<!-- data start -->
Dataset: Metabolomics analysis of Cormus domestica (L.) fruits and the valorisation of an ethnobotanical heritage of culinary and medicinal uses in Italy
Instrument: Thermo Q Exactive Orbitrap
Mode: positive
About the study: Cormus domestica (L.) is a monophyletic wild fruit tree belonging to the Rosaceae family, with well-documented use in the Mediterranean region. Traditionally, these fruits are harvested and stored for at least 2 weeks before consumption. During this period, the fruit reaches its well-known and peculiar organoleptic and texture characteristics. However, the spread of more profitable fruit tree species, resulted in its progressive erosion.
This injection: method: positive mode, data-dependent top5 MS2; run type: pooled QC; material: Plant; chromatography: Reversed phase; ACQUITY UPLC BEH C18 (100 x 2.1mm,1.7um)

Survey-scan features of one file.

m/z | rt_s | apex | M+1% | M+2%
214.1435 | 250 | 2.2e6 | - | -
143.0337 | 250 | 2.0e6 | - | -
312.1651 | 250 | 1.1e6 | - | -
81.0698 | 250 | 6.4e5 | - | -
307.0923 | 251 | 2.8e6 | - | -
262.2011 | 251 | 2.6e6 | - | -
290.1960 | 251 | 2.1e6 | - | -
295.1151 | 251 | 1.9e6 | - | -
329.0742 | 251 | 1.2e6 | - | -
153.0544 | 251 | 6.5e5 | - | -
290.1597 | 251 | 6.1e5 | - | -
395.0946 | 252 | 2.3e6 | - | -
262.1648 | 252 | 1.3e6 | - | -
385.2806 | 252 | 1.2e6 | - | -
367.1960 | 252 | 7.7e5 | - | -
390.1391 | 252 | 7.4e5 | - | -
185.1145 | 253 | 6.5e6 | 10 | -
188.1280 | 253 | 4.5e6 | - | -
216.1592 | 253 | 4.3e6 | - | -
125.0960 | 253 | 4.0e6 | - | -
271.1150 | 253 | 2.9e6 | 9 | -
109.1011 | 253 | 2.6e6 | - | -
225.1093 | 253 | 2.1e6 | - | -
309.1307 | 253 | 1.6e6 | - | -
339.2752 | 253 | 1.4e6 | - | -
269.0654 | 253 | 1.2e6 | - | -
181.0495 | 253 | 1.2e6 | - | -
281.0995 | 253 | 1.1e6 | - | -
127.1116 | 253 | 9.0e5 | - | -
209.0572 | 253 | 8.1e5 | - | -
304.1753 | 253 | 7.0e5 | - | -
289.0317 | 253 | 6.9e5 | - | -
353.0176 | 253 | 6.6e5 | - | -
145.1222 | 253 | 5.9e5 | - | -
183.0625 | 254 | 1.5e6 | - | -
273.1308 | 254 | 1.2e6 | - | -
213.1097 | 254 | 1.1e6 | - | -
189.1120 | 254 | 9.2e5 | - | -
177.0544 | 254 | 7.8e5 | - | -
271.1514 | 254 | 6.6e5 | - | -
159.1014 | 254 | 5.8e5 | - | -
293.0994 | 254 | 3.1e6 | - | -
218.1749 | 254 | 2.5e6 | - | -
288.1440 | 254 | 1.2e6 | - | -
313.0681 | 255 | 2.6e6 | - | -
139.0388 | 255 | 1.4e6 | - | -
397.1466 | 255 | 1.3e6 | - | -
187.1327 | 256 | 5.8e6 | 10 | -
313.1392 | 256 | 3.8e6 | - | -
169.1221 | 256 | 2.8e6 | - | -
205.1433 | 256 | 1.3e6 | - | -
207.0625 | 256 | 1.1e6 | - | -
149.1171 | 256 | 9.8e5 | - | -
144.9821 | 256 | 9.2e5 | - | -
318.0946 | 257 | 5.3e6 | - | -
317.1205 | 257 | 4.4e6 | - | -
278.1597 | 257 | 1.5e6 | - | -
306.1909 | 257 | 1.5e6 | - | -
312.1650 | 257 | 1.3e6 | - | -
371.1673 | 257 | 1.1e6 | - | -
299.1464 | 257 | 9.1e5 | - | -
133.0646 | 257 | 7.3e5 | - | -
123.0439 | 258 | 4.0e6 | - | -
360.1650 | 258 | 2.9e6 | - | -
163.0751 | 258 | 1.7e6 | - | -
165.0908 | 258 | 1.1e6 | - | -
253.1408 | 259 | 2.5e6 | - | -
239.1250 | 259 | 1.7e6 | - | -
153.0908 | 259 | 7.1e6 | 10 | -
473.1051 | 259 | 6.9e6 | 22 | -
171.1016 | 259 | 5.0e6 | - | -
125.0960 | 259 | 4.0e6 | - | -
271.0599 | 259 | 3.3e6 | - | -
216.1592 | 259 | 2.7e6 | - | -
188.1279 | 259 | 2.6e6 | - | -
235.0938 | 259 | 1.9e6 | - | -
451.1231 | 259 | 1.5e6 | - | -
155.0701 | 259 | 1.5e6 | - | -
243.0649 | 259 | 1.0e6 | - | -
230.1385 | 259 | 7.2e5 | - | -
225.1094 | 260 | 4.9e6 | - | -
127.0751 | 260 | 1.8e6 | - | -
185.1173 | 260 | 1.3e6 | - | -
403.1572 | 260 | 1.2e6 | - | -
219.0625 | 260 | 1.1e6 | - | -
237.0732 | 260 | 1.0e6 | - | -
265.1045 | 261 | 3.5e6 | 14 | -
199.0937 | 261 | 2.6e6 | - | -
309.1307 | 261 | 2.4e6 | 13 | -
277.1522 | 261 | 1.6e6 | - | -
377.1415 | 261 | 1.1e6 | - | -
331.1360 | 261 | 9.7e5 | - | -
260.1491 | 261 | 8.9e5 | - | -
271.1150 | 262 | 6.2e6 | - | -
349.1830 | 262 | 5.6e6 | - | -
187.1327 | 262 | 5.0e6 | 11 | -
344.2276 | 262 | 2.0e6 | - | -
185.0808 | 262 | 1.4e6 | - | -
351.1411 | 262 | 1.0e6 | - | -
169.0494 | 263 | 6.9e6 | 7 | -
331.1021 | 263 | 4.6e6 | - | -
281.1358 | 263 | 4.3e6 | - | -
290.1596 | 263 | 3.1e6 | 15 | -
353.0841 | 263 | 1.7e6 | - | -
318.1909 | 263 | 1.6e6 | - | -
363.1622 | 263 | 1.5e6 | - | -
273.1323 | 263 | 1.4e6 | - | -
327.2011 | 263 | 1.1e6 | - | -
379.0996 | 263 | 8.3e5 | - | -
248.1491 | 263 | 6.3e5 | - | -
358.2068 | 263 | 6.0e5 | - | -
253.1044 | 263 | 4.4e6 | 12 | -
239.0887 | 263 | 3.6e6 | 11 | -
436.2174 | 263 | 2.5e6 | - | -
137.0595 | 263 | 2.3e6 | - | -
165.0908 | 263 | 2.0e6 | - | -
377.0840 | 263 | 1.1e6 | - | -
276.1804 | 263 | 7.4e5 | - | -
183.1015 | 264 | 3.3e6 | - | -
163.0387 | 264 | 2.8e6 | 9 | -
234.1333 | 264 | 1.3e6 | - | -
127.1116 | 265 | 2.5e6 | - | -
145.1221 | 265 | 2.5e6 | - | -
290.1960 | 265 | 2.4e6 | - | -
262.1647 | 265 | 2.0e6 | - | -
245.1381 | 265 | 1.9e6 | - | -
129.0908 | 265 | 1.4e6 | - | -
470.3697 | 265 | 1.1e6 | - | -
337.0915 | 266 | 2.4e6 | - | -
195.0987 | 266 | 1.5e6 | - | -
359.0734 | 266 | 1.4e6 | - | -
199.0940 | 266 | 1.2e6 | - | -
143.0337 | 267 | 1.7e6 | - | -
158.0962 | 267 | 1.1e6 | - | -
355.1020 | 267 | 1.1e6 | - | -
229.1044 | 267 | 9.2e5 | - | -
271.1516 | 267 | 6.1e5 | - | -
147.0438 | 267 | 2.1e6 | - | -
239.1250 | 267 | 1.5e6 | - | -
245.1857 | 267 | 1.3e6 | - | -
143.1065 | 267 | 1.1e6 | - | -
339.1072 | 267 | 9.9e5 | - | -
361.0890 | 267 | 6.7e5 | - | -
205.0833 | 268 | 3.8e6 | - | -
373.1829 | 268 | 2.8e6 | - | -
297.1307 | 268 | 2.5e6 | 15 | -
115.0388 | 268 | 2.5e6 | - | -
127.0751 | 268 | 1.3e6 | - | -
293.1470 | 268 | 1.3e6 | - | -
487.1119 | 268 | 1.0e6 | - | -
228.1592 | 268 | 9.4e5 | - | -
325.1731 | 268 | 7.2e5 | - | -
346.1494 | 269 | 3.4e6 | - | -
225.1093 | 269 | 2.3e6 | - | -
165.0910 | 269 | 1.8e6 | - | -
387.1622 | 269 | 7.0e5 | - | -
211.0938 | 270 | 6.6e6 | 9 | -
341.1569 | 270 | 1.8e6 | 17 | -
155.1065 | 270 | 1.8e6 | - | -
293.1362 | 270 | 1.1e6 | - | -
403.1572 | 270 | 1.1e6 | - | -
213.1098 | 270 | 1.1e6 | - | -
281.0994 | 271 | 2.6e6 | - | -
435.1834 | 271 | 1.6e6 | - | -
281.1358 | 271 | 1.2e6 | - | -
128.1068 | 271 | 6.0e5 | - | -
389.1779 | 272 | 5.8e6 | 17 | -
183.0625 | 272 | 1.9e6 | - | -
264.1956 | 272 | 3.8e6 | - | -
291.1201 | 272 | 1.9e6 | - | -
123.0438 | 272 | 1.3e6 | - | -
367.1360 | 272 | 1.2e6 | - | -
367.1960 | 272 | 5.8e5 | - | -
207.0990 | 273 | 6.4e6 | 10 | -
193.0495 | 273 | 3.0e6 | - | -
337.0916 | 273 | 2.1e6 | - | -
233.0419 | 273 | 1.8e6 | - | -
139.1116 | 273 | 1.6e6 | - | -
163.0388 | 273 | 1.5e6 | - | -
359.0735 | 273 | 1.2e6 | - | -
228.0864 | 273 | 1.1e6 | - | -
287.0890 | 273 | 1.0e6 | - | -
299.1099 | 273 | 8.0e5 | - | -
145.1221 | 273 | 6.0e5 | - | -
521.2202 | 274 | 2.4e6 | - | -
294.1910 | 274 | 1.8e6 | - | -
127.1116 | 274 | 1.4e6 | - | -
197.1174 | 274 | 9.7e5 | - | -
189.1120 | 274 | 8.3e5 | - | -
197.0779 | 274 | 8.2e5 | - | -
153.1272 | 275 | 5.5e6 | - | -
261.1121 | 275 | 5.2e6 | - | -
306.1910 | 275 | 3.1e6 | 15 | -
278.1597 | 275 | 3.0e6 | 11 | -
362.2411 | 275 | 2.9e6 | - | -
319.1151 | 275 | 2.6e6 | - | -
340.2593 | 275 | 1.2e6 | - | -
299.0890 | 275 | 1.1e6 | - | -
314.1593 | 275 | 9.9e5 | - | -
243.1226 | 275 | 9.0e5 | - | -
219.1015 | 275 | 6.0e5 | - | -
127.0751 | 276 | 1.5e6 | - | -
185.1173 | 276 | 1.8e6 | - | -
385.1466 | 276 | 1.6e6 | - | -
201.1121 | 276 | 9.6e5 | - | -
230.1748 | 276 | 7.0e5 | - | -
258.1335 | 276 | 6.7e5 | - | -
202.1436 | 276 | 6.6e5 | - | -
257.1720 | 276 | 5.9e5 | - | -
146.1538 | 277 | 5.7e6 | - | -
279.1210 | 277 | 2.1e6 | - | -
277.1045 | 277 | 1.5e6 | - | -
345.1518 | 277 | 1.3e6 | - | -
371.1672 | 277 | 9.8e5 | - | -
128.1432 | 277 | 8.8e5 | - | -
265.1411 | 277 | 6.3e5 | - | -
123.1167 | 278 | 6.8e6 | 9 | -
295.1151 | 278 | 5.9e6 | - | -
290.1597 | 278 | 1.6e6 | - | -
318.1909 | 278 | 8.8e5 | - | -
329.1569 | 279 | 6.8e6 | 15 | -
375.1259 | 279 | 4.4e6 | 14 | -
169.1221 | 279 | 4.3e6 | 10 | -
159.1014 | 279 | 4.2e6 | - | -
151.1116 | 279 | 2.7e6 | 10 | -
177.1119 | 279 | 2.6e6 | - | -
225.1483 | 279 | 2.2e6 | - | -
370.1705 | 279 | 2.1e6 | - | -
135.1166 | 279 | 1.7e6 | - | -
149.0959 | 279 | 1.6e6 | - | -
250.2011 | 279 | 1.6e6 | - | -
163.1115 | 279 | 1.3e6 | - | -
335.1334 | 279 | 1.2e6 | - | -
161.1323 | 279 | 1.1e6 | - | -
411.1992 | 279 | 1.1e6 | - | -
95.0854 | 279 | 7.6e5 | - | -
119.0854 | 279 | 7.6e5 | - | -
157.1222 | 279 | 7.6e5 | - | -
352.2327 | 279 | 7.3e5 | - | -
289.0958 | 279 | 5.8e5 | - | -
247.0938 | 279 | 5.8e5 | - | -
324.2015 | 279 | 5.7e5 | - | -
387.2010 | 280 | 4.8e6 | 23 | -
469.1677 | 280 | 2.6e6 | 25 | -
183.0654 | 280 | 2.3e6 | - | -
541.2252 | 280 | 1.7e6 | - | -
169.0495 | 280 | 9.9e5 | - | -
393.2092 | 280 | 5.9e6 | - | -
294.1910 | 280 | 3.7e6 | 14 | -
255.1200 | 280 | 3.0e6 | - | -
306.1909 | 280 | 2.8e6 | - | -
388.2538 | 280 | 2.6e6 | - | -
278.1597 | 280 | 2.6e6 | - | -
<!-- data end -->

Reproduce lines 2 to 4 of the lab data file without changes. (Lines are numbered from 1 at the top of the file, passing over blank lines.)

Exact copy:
Instrument: Thermo Q Exactive Orbitrap
Mode: positive
About the study: Cormus domestica (L.) is a monophyletic wild fruit tree belonging to the Rosaceae family, with well-documented use in the Mediterranean region. Traditionally, these fruits are harvested and stored for at least 2 weeks before consumption. During this period, the fruit reaches its well-known and peculiar organoleptic and texture characteristics. However, the spread of more profitable fruit tree species, resulted in its progressive erosion.